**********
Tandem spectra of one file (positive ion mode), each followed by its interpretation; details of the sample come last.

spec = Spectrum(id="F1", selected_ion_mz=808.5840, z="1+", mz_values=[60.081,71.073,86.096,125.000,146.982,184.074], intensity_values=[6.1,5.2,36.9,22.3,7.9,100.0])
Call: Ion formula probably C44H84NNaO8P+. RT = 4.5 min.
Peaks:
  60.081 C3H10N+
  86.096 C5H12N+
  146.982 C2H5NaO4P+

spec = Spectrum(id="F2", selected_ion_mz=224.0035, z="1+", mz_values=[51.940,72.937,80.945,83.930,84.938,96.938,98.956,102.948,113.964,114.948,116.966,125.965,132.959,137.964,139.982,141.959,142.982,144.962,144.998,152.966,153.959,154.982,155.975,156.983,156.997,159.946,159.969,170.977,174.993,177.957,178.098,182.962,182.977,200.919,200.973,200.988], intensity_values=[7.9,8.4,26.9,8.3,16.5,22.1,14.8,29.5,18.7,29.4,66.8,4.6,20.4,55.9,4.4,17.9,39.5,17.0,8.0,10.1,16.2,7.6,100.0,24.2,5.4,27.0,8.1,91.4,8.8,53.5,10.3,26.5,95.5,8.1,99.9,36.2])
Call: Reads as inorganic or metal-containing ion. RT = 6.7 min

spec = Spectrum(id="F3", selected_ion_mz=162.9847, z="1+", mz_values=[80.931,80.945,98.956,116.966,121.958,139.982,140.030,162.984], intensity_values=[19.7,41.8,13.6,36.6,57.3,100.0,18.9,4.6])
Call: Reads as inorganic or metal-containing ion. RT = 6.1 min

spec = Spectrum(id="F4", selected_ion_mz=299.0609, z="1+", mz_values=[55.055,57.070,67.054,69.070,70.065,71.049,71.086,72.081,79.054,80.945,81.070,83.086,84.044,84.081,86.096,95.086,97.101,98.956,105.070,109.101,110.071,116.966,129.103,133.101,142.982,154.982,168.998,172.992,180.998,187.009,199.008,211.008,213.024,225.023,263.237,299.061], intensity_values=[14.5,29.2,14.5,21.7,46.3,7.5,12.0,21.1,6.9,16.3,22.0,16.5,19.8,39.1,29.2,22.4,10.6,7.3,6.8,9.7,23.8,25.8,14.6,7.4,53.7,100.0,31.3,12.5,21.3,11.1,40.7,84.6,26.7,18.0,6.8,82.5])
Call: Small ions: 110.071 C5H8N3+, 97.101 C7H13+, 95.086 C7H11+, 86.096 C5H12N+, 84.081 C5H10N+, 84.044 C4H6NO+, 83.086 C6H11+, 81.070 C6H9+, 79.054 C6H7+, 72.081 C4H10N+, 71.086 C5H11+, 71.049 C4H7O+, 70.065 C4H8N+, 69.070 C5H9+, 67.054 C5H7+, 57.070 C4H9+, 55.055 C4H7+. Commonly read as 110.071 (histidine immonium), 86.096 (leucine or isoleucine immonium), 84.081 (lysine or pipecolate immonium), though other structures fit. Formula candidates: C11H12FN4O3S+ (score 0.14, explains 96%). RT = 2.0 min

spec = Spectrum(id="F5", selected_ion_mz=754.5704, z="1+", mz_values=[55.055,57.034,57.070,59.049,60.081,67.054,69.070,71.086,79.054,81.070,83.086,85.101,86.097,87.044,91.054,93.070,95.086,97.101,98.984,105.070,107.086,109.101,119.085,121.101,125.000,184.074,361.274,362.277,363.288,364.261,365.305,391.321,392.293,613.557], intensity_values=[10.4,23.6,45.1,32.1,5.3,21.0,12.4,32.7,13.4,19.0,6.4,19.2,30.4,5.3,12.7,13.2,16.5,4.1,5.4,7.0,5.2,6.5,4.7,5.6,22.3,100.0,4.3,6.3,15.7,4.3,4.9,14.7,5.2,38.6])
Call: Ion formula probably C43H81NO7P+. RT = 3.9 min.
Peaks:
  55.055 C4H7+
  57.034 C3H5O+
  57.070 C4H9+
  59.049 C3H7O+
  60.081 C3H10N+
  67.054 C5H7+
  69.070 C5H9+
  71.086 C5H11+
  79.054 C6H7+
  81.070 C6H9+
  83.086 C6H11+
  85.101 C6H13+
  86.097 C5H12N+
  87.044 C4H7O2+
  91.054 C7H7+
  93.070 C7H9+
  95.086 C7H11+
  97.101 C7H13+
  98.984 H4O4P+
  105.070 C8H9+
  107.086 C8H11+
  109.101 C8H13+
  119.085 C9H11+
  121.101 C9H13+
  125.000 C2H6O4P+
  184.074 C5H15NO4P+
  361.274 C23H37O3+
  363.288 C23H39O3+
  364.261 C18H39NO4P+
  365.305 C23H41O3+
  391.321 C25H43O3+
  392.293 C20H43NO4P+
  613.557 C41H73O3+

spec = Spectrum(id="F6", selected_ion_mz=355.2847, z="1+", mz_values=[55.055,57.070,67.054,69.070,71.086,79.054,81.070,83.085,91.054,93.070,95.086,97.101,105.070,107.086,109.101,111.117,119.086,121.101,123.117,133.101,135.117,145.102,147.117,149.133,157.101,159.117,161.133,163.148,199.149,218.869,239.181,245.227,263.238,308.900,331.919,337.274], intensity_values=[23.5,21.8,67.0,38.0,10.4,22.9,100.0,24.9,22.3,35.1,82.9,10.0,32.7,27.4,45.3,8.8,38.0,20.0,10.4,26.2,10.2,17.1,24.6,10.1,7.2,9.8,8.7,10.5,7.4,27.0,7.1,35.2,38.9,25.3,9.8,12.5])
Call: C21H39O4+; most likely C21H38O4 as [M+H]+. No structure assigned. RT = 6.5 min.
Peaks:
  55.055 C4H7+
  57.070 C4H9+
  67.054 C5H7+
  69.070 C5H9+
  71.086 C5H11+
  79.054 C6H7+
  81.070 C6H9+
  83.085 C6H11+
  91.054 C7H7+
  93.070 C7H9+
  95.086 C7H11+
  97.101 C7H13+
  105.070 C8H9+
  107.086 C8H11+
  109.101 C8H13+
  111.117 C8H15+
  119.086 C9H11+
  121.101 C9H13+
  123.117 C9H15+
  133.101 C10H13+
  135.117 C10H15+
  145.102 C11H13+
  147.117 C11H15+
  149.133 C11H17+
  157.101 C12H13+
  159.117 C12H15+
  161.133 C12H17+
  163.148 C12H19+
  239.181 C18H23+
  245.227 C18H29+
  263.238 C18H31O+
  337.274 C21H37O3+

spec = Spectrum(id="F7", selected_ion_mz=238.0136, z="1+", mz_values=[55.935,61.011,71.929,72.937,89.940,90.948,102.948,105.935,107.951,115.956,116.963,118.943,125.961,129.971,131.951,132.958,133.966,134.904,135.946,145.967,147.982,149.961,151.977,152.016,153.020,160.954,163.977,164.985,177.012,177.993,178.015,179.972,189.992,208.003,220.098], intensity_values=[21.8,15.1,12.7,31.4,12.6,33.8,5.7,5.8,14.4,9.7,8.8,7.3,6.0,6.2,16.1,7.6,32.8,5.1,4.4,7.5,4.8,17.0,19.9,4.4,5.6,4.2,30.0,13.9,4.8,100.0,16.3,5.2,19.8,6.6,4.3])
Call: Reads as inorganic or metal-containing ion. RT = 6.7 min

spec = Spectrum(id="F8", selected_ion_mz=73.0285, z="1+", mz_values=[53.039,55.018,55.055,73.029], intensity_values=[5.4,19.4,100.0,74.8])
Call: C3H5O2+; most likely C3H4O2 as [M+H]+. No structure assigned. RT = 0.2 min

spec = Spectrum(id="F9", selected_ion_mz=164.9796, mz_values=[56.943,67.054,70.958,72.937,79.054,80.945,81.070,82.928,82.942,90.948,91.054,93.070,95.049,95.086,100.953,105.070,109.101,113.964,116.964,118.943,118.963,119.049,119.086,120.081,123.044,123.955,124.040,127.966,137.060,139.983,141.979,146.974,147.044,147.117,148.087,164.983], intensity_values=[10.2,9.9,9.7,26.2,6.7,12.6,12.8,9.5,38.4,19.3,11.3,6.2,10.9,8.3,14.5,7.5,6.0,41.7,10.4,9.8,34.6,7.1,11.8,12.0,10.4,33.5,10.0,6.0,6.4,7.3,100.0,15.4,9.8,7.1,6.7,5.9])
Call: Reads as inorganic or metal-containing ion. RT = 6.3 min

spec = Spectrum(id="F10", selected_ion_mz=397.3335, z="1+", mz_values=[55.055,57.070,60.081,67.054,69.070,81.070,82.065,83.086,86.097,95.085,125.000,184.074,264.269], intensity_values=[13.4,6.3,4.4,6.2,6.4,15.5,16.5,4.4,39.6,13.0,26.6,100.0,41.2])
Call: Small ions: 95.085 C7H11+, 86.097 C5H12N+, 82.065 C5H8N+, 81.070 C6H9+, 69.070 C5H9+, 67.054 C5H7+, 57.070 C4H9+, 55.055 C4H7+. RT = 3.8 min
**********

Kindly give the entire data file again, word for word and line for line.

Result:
Tandem spectra of one file (positive ion mode), each followed by its interpretation; details of the sample come last.

spec = Spectrum(id="F1", selected_ion_mz=808.5840, z="1+", mz_values=[60.081,71.073,86.096,125.000,146.982,184.074], intensity_values=[6.1,5.2,36.9,22.3,7.9,100.0])
Call: Ion formula probably C44H84NNaO8P+. RT = 4.5 min.
Peaks:
  60.081 C3H10N+
  86.096 C5H12N+
  146.982 C2H5NaO4P+

spec = Spectrum(id="F2", selected_ion_mz=224.0035, z="1+", mz_values=[51.940,72.937,80.945,83.930,84.938,96.938,98.956,102.948,113.964,114.948,116.966,125.965,132.959,137.964,139.982,141.959,142.982,144.962,144.998,152.966,153.959,154.982,155.975,156.983,156.997,159.946,159.969,170.977,174.993,177.957,178.098,182.962,182.977,200.919,200.973,200.988], intensity_values=[7.9,8.4,26.9,8.3,16.5,22.1,14.8,29.5,18.7,29.4,66.8,4.6,20.4,55.9,4.4,17.9,39.5,17.0,8.0,10.1,16.2,7.6,100.0,24.2,5.4,27.0,8.1,91.4,8.8,53.5,10.3,26.5,95.5,8.1,99.9,36.2])
Call: Reads as inorganic or metal-containing ion. RT = 6.7 min

spec = Spectrum(id="F3", selected_ion_mz=162.9847, z="1+", mz_values=[80.931,80.945,98.956,116.966,121.958,139.982,140.030,162.984], intensity_values=[19.7,41.8,13.6,36.6,57.3,100.0,18.9,4.6])
Call: Reads as inorganic or metal-containing ion. RT = 6.1 min

spec = Spectrum(id="F4", selected_ion_mz=299.0609, z="1+", mz_values=[55.055,57.070,67.054,69.070,70.065,71.049,71.086,72.081,79.054,80.945,81.070,83.086,84.044,84.081,86.096,95.086,97.101,98.956,105.070,109.101,110.071,116.966,129.103,133.101,142.982,154.982,168.998,172.992,180.998,187.009,199.008,211.008,213.024,225.023,263.237,299.061], intensity_values=[14.5,29.2,14.5,21.7,46.3,7.5,12.0,21.1,6.9,16.3,22.0,16.5,19.8,39.1,29.2,22.4,10.6,7.3,6.8,9.7,23.8,25.8,14.6,7.4,53.7,100.0,31.3,12.5,21.3,11.1,40.7,84.6,26.7,18.0,6.8,82.5])
Call: Small ions: 110.071 C5H8N3+, 97.101 C7H13+, 95.086 C7H11+, 86.096 C5H12N+, 84.081 C5H10N+, 84.044 C4H6NO+, 83.086 C6H11+, 81.070 C6H9+, 79.054 C6H7+, 72.081 C4H10N+, 71.086 C5H11+, 71.049 C4H7O+, 70.065 C4H8N+, 69.070 C5H9+, 67.054 C5H7+, 57.070 C4H9+, 55.055 C4H7+. Commonly read as 110.071 (histidine immonium), 86.096 (leucine or isoleucine immonium), 84.081 (lysine or pipecolate immonium), though other structures fit. Formula candidates: C11H12FN4O3S+ (score 0.14, explains 96%). RT = 2.0 min

spec = Spectrum(id="F5", selected_ion_mz=754.5704, z="1+", mz_values=[55.055,57.034,57.070,59.049,60.081,67.054,69.070,71.086,79.054,81.070,83.086,85.101,86.097,87.044,91.054,93.070,95.086,97.101,98.984,105.070,107.086,109.101,119.085,121.101,125.000,184.074,361.274,362.277,363.288,364.261,365.305,391.321,392.293,613.557], intensity_values=[10.4,23.6,45.1,32.1,5.3,21.0,12.4,32.7,13.4,19.0,6.4,19.2,30.4,5.3,12.7,13.2,16.5,4.1,5.4,7.0,5.2,6.5,4.7,5.6,22.3,100.0,4.3,6.3,15.7,4.3,4.9,14.7,5.2,38.6])
Call: Ion formula probably C43H81NO7P+. RT = 3.9 min.
Peaks:
  55.055 C4H7+
  57.034 C3H5O+
  57.070 C4H9+
  59.049 C3H7O+
  60.081 C3H10N+
  67.054 C5H7+
  69.070 C5H9+
  71.086 C5H11+
  79.054 C6H7+
  81.070 C6H9+
  83.086 C6H11+
  85.101 C6H13+
  86.097 C5H12N+
  87.044 C4H7O2+
  91.054 C7H7+
  93.070 C7H9+
  95.086 C7H11+
  97.101 C7H13+
  98.984 H4O4P+
  105.070 C8H9+
  107.086 C8H11+
  109.101 C8H13+
  119.085 C9H11+
  121.101 C9H13+
  125.000 C2H6O4P+
  184.074 C5H15NO4P+
  361.274 C23H37O3+
  363.288 C23H39O3+
  364.261 C18H39NO4P+
  365.305 C23H41O3+
  391.321 C25H43O3+
  392.293 C20H43NO4P+
  613.557 C41H73O3+

spec = Spectrum(id="F6", selected_ion_mz=355.2847, z="1+", mz_values=[55.055,57.070,67.054,69.070,71.086,79.054,81.070,83.085,91.054,93.070,95.086,97.101,105.070,107.086,109.101,111.117,119.086,121.101,123.117,133.101,135.117,145.102,147.117,149.133,157.101,159.117,161.133,163.148,199.149,218.869,239.181,245.227,263.238,308.900,331.919,337.274], intensity_values=[23.5,21.8,67.0,38.0,10.4,22.9,100.0,24.9,22.3,35.1,82.9,10.0,32.7,27.4,45.3,8.8,38.0,20.0,10.4,26.2,10.2,17.1,24.6,10.1,7.2,9.8,8.7,10.5,7.4,27.0,7.1,35.2,38.9,25.3,9.8,12.5])
Call: C21H39O4+; most likely C21H38O4 as [M+H]+. No structure assigned. RT = 6.5 min.
Peaks:
  55.055 C4H7+
  57.070 C4H9+
  67.054 C5H7+
  69.070 C5H9+
  71.086 C5H11+
  79.054 C6H7+
  81.070 C6H9+
  83.085 C6H11+
  91.054 C7H7+
  93.070 C7H9+
  95.086 C7H11+
  97.101 C7H13+
  105.070 C8H9+
  107.086 C8H11+
  109.101 C8H13+
  111.117 C8H15+
  119.086 C9H11+
  121.101 C9H13+
  123.117 C9H15+
  133.101 C10H13+
  135.117 C10H15+
  145.102 C11H13+
  147.117 C11H15+
  149.133 C11H17+
  157.101 C12H13+
  159.117 C12H15+
  161.133 C12H17+
  163.148 C12H19+
  239.181 C18H23+
  245.227 C18H29+
  263.238 C18H31O+
  337.274 C21H37O3+

spec = Spectrum(id="F7", selected_ion_mz=238.0136, z="1+", mz_values=[55.935,61.011,71.929,72.937,89.940,90.948,102.948,105.935,107.951,115.956,116.963,118.943,125.961,129.971,131.951,132.958,133.966,134.904,135.946,145.967,147.982,149.961,151.977,152.016,153.020,160.954,163.977,164.985,177.012,177.993,178.015,179.972,189.992,208.003,220.098], intensity_values=[21.8,15.1,12.7,31.4,12.6,33.8,5.7,5.8,14.4,9.7,8.8,7.3,6.0,6.2,16.1,7.6,32.8,5.1,4.4,7.5,4.8,17.0,19.9,4.4,5.6,4.2,30.0,13.9,4.8,100.0,16.3,5.2,19.8,6.6,4.3])
Call: Reads as inorganic or metal-containing ion. RT = 6.7 min

spec = Spectrum(id="F8", selected_ion_mz=73.0285, z="1+", mz_values=[53.039,55.018,55.055,73.029], intensity_values=[5.4,19.4,100.0,74.8])
Call: C3H5O2+; most likely C3H4O2 as [M+H]+. No structure assigned. RT = 0.2 min

spec = Spectrum(id="F9", selected_ion_mz=164.9796, mz_values=[56.943,67.054,70.958,72.937,79.054,80.945,81.070,82.928,82.942,90.948,91.054,93.070,95.049,95.086,100.953,105.070,109.101,113.964,116.964,118.943,118.963,119.049,119.086,120.081,123.044,123.955,124.040,127.966,137.060,139.983,141.979,146.974,147.044,147.117,148.087,164.983], intensity_values=[10.2,9.9,9.7,26.2,6.7,12.6,12.8,9.5,38.4,19.3,11.3,6.2,10.9,8.3,14.5,7.5,6.0,41.7,10.4,9.8,34.6,7.1,11.8,12.0,10.4,33.5,10.0,6.0,6.4,7.3,100.0,15.4,9.8,7.1,6.7,5.9])
Call: Reads as inorganic or metal-containing ion. RT = 6.3 min

spec = Spectrum(id="F10", selected_ion_mz=397.3335, z="1+", mz_values=[55.055,57.070,60.081,67.054,69.070,81.070,82.065,83.086,86.097,95.085,125.000,184.074,264.269], intensity_values=[13.4,6.3,4.4,6.2,6.4,15.5,16.5,4.4,39.6,13.0,26.6,100.0,41.2])
Call: Small ions: 95.085 C7H11+, 86.097 C5H12N+, 82.065 C5H8N+, 81.070 C6H9+, 69.070 C5H9+, 67.054 C5H7+, 57.070 C4H9+, 55.055 C4H7+. RT = 3.8 min